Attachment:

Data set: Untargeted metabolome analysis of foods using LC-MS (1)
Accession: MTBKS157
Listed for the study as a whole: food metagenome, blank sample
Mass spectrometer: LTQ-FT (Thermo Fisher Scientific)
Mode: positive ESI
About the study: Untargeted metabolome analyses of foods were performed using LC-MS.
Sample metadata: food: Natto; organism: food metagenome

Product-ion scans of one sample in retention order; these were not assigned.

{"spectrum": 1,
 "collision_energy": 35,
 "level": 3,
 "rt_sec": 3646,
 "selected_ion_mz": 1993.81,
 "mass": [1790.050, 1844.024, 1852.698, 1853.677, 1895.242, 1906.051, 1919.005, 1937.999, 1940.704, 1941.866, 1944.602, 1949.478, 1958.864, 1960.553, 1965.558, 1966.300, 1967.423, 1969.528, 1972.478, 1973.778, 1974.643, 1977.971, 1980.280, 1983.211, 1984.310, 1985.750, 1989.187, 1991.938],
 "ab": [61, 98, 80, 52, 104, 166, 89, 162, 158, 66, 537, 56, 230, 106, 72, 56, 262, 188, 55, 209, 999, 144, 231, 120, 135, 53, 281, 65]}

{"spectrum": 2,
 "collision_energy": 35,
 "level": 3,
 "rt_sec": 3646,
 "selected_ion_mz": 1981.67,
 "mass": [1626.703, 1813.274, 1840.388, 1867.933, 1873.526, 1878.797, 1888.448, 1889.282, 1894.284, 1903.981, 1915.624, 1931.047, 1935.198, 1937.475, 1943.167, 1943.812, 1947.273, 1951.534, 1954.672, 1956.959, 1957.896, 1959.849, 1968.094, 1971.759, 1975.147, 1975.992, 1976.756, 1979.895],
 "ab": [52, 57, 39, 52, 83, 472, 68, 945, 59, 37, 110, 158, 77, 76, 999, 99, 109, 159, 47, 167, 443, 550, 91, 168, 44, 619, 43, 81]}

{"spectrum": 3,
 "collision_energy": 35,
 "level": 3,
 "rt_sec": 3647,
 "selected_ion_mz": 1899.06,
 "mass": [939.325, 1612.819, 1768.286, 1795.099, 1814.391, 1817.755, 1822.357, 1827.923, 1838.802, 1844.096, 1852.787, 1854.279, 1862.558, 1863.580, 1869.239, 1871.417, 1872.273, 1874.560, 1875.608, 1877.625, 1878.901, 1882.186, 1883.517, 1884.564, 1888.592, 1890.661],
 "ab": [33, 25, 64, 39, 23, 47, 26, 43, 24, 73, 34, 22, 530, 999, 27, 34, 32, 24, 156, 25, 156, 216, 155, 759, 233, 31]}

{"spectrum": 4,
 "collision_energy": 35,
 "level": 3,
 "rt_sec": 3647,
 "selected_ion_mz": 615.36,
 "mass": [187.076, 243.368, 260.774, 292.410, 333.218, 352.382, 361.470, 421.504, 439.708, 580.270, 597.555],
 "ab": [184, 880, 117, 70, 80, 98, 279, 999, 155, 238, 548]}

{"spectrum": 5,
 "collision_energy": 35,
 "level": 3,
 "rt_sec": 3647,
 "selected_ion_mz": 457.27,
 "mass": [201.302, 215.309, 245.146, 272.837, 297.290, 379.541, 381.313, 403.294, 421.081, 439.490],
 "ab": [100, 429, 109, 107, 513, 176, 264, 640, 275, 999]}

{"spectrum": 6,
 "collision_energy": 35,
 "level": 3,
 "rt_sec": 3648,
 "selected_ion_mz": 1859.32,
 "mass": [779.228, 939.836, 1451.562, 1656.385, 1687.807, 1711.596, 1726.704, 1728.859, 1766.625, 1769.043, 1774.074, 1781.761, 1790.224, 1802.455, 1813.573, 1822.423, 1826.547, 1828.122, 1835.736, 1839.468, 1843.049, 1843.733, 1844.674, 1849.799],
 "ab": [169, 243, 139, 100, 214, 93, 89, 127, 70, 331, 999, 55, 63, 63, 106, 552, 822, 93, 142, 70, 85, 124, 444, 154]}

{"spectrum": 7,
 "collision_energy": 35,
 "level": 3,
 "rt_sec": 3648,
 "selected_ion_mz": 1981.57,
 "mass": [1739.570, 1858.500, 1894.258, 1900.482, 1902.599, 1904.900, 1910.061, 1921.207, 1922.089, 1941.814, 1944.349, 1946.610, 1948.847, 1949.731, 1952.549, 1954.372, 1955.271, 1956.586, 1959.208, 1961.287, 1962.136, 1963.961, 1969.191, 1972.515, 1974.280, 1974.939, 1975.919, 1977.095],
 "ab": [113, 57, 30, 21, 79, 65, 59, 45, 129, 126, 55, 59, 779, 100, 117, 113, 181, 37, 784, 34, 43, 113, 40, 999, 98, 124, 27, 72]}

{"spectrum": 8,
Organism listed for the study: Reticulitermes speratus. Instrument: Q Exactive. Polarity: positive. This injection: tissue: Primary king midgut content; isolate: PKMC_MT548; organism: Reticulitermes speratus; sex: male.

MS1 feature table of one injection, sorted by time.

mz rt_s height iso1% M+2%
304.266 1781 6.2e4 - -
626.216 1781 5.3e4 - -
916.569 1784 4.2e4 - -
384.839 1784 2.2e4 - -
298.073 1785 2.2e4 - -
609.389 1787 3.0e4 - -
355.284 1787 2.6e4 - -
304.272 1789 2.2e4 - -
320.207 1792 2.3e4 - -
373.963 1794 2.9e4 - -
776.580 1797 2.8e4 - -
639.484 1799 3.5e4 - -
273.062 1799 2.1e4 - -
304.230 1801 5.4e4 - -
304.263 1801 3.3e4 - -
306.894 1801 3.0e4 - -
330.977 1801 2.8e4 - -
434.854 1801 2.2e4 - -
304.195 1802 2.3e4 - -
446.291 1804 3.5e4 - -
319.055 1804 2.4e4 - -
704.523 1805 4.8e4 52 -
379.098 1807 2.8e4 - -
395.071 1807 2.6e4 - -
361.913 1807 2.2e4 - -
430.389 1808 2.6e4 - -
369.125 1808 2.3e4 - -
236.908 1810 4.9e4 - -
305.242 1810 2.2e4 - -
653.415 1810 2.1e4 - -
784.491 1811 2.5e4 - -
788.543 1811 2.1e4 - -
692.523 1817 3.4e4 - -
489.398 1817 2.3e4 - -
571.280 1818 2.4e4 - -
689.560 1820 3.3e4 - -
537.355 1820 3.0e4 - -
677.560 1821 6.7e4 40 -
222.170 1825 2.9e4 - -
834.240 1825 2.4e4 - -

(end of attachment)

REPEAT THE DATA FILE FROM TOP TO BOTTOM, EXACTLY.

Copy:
Data set: Untargeted metabolome analysis of foods using LC-MS (1)
Accession: MTBKS157
Listed for the study as a whole: food metagenome, blank sample
Mass spectrometer: LTQ-FT (Thermo Fisher Scientific)
Mode: positive ESI
About the study: Untargeted metabolome analyses of foods were performed using LC-MS.
Sample metadata: food: Natto; organism: food metagenome

Product-ion scans of one sample in retention order; these were not assigned.

{"spectrum": 1,
 "collision_energy": 35,
 "level": 3,
 "rt_sec": 3646,
 "selected_ion_mz": 1993.81,
 "mass": [1790.050, 1844.024, 1852.698, 1853.677, 1895.242, 1906.051, 1919.005, 1937.999, 1940.704, 1941.866, 1944.602, 1949.478, 1958.864, 1960.553, 1965.558, 1966.300, 1967.423, 1969.528, 1972.478, 1973.778, 1974.643, 1977.971, 1980.280, 1983.211, 1984.310, 1985.750, 1989.187, 1991.938],
 "ab": [61, 98, 80, 52, 104, 166, 89, 162, 158, 66, 537, 56, 230, 106, 72, 56, 262, 188, 55, 209, 999, 144, 231, 120, 135, 53, 281, 65]}

{"spectrum": 2,
 "collision_energy": 35,
 "level": 3,
 "rt_sec": 3646,
 "selected_ion_mz": 1981.67,
 "mass": [1626.703, 1813.274, 1840.388, 1867.933, 1873.526, 1878.797, 1888.448, 1889.282, 1894.284, 1903.981, 1915.624, 1931.047, 1935.198, 1937.475, 1943.167, 1943.812, 1947.273, 1951.534, 1954.672, 1956.959, 1957.896, 1959.849, 1968.094, 1971.759, 1975.147, 1975.992, 1976.756, 1979.895],
 "ab": [52, 57, 39, 52, 83, 472, 68, 945, 59, 37, 110, 158, 77, 76, 999, 99, 109, 159, 47, 167, 443, 550, 91, 168, 44, 619, 43, 81]}

{"spectrum": 3,
 "collision_energy": 35,
 "level": 3,
 "rt_sec": 3647,
 "selected_ion_mz": 1899.06,
 "mass": [939.325, 1612.819, 1768.286, 1795.099, 1814.391, 1817.755, 1822.357, 1827.923, 1838.802, 1844.096, 1852.787, 1854.279, 1862.558, 1863.580, 1869.239, 1871.417, 1872.273, 1874.560, 1875.608, 1877.625, 1878.901, 1882.186, 1883.517, 1884.564, 1888.592, 1890.661],
 "ab": [33, 25, 64, 39, 23, 47, 26, 43, 24, 73, 34, 22, 530, 999, 27, 34, 32, 24, 156, 25, 156, 216, 155, 759, 233, 31]}

{"spectrum": 4,
 "collision_energy": 35,
 "level": 3,
 "rt_sec": 3647,
 "selected_ion_mz": 615.36,
 "mass": [187.076, 243.368, 260.774, 292.410, 333.218, 352.382, 361.470, 421.504, 439.708, 580.270, 597.555],
 "ab": [184, 880, 117, 70, 80, 98, 279, 999, 155, 238, 548]}

{"spectrum": 5,
 "collision_energy": 35,
 "level": 3,
 "rt_sec": 3647,
 "selected_ion_mz": 457.27,
 "mass": [201.302, 215.309, 245.146, 272.837, 297.290, 379.541, 381.313, 403.294, 421.081, 439.490],
 "ab": [100, 429, 109, 107, 513, 176, 264, 640, 275, 999]}

{"spectrum": 6,
 "collision_energy": 35,
 "level": 3,
 "rt_sec": 3648,
 "selected_ion_mz": 1859.32,
 "mass": [779.228, 939.836, 1451.562, 1656.385, 1687.807, 1711.596, 1726.704, 1728.859, 1766.625, 1769.043, 1774.074, 1781.761, 1790.224, 1802.455, 1813.573, 1822.423, 1826.547, 1828.122, 1835.736, 1839.468, 1843.049, 1843.733, 1844.674, 1849.799],
 "ab": [169, 243, 139, 100, 214, 93, 89, 127, 70, 331, 999, 55, 63, 63, 106, 552, 822, 93, 142, 70, 85, 124, 444, 154]}

{"spectrum": 7,
 "collision_energy": 35,
 "level": 3,
 "rt_sec": 3648,
 "selected_ion_mz": 1981.57,
 "mass": [1739.570, 1858.500, 1894.258, 1900.482, 1902.599, 1904.900, 1910.061, 1921.207, 1922.089, 1941.814, 1944.349, 1946.610, 1948.847, 1949.731, 1952.549, 1954.372, 1955.271, 1956.586, 1959.208, 1961.287, 1962.136, 1963.961, 1969.191, 1972.515, 1974.280, 1974.939, 1975.919, 1977.095],
 "ab": [113, 57, 30, 21, 79, 65, 59, 45, 129, 126, 55, 59, 779, 100, 117, 113, 181, 37, 784, 34, 43, 113, 40, 999, 98, 124, 27, 72]}

{"spectrum": 8,
Organism listed for the study: Reticulitermes speratus. Instrument: Q Exactive. Polarity: positive. This injection: tissue: Primary king midgut content; isolate: PKMC_MT548; organism: Reticulitermes speratus; sex: male.

MS1 feature table of one injection, sorted by time.

mz rt_s height iso1% M+2%
304.266 1781 6.2e4 - -
626.216 1781 5.3e4 - -
916.569 1784 4.2e4 - -
384.839 1784 2.2e4 - -
298.073 1785 2.2e4 - -
609.389 1787 3.0e4 - -
355.284 1787 2.6e4 - -
304.272 1789 2.2e4 - -
320.207 1792 2.3e4 - -
373.963 1794 2.9e4 - -
776.580 1797 2.8e4 - -
639.484 1799 3.5e4 - -
273.062 1799 2.1e4 - -
304.230 1801 5.4e4 - -
304.263 1801 3.3e4 - -
306.894 1801 3.0e4 - -
330.977 1801 2.8e4 - -
434.854 1801 2.2e4 - -
304.195 1802 2.3e4 - -
446.291 1804 3.5e4 - -
319.055 1804 2.4e4 - -
704.523 1805 4.8e4 52 -
379.098 1807 2.8e4 - -
395.071 1807 2.6e4 - -
361.913 1807 2.2e4 - -
430.389 1808 2.6e4 - -
369.125 1808 2.3e4 - -
236.908 1810 4.9e4 - -
305.242 1810 2.2e4 - -
653.415 1810 2.1e4 - -
784.491 1811 2.5e4 - -
788.543 1811 2.1e4 - -
692.523 1817 3.4e4 - -
489.398 1817 2.3e4 - -
571.280 1818 2.4e4 - -
689.560 1820 3.3e4 - -
537.355 1820 3.0e4 - -
677.560 1821 6.7e4 40 -
222.170 1825 2.9e4 - -
834.240 1825 2.4e4 - -